- Do you or your partner come from a different culture?
- Did your partner grow up with another language, religion, value system, or in another country?
- Are you as a binational/intercultural couple in a transitional phase? e.g. newly married, newly arrived in Switzerland, in the process of obtaining a residence, recent paternity, recognition of diplomas, among others?
- Do you or your partner experience a culture shock or migratory mourning after the migration experience?
- Is it difficult for you as a binational/intercultural couple to live together in an “intercultural” way, i.e. giving space in your daily life to both cultures, languages and traditions?
- Do you or your partner experience conflict in your family of origin as well as in your new nuclear family?
- Is it difficult for you as a binational/intercultural couple to set limits to your environment and to be clear about yourself?
- Can the member of the couple with migratory experience settle in the new country and culture?
- Is everything okay in your relationship? Do you or your partner want to modify or implement something in your relationship?
Couples whose members come from different cultures are no longer a minority or an exception in our globalized world, on the contrary, the number of binational/intercultural couples is constantly growing.
Binational and intercultural couples have conflicts and problems similar to those experienced by monocultural couples. However, other factors also play a role, such as specific cultural differences such as language barriers, values, norms, habits, religion, organization of daily life, interpersonal relationships, child-rearing, etc., as well as culture shock and grief caused by the migration experience or disadvantages, misunderstandings or even in some cases discrimination faced by the whole partner who has emigrated from his or her home country.
All these stressful (mostly transitory) situations can lead to alienation, dissatisfaction and wounds in the binational/intercultural couple’s relationship and life. When these difficulties come to the fore in the daily life of the couple, valuation, affection, respect and trust, among others, are lost. (Experience shows that many couples often seek professional accompaniment too late).
Therefore, an intercultural couple therapy or counselling at this time is very useful, because it will help the couple to establish a culture of constructive and benevolent communication in a protected and impartial environment; to be able to express the needs, as well as the disagreements and emotional wounds of both; to recognise and change the negative patterns of interaction, to heal the wounds, to reach new agreements that favour healthy coexistence and to strengthen and deepen the connection with their partner.
Another objective of binational/intercultural couple counseling/therapy is to offer each member of the couple, in a safe and neutral environment, a space to reflect in depth on those cultural aspects such as beliefs, experiences, worldviews and/or expectations that are expected and accepted in one culture or another and that differ from each other, so that each member of the couple can know, reflect and if necessary clarify any misunderstandings that may have arisen between them, as well as make an effort to understand and give meaning to this, through a change of perspective. The aim is to provide a safe and neutral environment for each member of the couple to reflect in depth on those cultural aspects such as beliefs, experiences, worldviews and/or expectations that are expected and accepted in one culture or another and that differ from each other, so that each member of the couple can know, reflect and if necessary clarify any misunderstandings that may have arisen between the two, as well as make an effort to understand and give meaning to this, through a change of perspective.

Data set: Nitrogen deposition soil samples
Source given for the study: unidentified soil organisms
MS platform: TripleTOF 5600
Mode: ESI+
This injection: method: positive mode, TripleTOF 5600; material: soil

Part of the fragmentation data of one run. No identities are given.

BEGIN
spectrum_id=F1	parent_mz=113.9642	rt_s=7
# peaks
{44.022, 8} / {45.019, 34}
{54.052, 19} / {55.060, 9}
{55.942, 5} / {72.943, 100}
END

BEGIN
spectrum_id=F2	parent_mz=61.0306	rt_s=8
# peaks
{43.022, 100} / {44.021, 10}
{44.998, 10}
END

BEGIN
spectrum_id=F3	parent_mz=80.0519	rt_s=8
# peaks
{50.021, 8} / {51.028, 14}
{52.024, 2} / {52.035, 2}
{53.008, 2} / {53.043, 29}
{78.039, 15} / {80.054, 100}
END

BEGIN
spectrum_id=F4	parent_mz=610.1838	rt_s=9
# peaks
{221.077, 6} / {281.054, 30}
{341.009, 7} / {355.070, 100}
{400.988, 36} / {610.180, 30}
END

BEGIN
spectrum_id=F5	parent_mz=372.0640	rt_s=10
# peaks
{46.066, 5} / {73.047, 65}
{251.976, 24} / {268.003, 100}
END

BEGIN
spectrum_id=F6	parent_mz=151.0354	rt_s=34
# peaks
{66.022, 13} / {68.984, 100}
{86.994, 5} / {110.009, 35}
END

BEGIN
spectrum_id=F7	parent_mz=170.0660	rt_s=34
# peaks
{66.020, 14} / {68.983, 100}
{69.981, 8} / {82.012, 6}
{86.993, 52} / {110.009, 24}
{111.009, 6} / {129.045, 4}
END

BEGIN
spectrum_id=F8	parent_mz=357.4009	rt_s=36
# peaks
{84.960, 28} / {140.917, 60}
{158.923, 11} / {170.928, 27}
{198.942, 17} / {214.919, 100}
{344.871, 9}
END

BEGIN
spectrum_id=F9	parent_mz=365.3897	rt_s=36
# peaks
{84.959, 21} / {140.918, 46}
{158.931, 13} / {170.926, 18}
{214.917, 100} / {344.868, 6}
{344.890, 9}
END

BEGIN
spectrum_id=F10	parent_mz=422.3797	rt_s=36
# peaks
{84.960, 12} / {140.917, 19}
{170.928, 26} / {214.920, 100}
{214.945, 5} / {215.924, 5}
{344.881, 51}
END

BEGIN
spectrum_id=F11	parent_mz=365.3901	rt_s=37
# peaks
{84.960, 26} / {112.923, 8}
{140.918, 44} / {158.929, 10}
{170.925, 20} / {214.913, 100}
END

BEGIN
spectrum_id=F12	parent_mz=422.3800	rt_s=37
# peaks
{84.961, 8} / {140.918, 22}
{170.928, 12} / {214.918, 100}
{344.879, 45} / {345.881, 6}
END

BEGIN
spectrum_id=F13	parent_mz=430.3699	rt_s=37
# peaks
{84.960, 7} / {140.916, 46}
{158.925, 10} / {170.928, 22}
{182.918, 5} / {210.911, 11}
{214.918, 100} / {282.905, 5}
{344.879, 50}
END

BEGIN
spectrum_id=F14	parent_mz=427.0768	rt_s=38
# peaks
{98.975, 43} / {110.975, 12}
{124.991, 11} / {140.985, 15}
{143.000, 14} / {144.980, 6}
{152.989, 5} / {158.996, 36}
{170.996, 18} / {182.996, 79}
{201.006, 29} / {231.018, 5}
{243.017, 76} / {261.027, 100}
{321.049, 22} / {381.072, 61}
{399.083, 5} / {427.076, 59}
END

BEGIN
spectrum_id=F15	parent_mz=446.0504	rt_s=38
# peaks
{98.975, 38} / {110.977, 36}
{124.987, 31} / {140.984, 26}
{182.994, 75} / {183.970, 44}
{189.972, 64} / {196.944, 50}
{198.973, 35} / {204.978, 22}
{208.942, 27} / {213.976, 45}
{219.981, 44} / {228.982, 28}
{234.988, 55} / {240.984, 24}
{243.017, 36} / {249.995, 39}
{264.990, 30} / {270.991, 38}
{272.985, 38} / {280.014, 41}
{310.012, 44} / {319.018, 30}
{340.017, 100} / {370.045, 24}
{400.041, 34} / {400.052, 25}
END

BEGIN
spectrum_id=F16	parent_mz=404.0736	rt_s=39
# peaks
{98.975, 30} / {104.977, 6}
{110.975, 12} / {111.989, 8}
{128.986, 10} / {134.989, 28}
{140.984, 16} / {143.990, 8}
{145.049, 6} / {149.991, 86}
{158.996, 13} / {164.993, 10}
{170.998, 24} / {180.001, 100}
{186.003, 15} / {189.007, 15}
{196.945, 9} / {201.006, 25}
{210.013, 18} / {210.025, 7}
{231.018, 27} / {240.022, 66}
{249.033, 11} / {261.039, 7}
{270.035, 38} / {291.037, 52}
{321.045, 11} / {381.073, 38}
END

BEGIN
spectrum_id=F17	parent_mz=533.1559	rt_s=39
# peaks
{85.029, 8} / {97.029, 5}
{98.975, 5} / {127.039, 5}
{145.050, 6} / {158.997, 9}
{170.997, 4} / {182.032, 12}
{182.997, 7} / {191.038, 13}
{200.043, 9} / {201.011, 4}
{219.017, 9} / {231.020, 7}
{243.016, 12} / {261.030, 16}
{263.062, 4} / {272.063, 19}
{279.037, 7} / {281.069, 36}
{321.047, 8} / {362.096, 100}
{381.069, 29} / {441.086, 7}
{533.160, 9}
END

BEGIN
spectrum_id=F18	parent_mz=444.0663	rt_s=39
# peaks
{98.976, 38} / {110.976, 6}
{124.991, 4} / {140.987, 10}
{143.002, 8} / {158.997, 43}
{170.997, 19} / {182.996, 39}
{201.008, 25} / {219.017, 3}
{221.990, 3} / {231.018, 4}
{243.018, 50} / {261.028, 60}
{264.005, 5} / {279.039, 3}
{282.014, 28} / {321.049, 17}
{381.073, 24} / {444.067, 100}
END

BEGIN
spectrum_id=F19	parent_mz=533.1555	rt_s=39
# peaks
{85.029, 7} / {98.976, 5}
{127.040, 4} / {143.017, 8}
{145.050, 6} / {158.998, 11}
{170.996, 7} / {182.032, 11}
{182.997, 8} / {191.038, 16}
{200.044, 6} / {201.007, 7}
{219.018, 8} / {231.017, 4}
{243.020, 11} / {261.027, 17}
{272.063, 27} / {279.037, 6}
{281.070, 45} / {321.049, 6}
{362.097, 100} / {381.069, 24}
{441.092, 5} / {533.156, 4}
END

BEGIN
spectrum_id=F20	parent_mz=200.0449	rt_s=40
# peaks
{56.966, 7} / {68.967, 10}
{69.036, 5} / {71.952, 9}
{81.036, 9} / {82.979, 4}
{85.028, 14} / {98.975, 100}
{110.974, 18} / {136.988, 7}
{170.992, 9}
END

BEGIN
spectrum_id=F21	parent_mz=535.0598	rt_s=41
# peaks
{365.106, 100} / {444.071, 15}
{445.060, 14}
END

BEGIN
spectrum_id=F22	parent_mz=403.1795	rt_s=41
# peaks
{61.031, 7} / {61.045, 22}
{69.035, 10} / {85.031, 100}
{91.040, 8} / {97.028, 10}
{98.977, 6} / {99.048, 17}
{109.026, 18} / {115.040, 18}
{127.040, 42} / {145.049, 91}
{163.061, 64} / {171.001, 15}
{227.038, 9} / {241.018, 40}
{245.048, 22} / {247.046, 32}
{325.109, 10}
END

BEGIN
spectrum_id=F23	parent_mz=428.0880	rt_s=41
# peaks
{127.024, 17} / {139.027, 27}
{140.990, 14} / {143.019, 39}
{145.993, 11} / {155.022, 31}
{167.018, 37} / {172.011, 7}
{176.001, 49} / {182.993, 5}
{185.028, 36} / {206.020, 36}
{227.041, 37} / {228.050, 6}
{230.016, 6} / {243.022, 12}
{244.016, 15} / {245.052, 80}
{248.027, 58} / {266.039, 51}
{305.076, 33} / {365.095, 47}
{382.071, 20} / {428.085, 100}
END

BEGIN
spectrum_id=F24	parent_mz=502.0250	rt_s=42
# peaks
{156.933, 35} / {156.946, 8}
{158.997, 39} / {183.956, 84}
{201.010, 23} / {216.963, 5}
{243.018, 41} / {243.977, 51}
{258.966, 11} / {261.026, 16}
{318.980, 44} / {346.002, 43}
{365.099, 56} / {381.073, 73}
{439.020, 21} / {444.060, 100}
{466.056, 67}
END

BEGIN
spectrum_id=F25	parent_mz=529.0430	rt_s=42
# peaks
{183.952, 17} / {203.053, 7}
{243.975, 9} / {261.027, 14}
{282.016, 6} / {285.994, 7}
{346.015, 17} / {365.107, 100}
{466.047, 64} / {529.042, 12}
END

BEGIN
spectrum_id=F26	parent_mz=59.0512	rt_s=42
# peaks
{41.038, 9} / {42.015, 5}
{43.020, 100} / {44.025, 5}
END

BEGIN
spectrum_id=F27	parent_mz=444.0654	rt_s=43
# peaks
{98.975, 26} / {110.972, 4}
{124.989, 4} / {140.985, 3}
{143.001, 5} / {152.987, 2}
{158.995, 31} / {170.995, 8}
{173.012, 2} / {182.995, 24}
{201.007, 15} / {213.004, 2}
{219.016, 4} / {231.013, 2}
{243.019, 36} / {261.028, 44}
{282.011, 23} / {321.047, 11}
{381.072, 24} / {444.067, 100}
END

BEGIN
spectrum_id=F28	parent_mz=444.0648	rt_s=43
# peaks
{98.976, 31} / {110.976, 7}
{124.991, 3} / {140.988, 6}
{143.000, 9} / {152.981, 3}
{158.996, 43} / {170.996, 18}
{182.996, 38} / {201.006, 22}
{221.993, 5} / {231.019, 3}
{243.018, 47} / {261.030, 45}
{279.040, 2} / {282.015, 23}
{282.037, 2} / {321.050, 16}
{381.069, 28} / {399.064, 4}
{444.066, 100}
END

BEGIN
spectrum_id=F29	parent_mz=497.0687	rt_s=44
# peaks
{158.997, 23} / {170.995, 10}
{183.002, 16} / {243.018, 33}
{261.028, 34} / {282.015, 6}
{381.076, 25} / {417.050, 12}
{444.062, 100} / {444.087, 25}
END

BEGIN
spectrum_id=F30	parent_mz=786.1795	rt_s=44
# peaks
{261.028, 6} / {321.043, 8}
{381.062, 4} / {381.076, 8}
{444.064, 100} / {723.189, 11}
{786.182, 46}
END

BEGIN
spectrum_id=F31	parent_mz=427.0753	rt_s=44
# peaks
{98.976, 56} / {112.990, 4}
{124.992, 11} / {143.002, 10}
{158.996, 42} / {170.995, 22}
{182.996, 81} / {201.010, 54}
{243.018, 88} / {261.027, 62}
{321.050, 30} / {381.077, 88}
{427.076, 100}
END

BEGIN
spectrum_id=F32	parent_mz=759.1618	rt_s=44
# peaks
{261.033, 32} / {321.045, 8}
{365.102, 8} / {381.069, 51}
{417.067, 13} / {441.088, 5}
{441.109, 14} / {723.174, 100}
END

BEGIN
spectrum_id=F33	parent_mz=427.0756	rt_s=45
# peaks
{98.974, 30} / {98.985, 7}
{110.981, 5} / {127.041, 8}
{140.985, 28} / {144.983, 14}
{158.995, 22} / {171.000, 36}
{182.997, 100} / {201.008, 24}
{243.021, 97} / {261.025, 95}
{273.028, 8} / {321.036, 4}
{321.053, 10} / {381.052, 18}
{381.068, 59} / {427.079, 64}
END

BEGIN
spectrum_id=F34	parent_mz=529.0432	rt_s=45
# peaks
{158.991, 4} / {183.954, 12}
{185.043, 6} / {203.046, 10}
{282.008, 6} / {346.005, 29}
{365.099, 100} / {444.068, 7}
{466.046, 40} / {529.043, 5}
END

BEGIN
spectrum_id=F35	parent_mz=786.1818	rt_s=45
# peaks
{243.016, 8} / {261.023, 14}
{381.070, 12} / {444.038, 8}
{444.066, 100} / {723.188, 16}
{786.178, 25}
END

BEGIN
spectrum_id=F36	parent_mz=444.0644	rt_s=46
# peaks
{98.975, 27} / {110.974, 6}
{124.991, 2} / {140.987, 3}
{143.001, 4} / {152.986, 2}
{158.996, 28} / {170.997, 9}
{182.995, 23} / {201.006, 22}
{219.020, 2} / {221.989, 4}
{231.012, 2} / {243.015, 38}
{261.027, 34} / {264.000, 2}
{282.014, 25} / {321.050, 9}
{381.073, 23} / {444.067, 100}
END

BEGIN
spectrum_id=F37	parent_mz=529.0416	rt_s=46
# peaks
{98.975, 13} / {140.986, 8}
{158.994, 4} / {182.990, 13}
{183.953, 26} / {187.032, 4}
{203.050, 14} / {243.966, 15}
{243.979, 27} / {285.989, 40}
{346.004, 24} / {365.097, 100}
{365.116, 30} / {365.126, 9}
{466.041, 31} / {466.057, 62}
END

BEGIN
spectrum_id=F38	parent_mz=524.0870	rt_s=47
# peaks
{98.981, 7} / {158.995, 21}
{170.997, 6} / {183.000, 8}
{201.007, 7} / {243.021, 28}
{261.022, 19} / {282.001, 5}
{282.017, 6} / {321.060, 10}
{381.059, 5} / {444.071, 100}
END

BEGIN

Likewise, it is vital to analyze how the person who has emigrated perceives and lives the migration process, as well as the mourning that this process entails; because depending on the cultural context in which both have grown up, they will realize that according to the rules or norms it may be that some situations are perceived and evaluated in a very different way, be important or not, apparently insurmountable or on the contrary perceived as a valuable enrichment.
In my work with binational/intercultural couples, I apply Hans Jellouschek’s systemic-integrator approach and Dr. Sue Johnson’s Emotion-Focused Couple Therapy (EFT). In that sense, I start from the fact that the crises of the couple’s relationships are an opportunity for the personal development of each member as well as their life in common.
My work as an intercultural couple counsellor/therapist is based not only on the theories and approaches of couple counselling/therapy, but also on the different approaches of intercultural counselling. As well as in my practical experience in intercultural contexts and on the basis of my own migration history and my experience as a member of an intercultural/binational couple.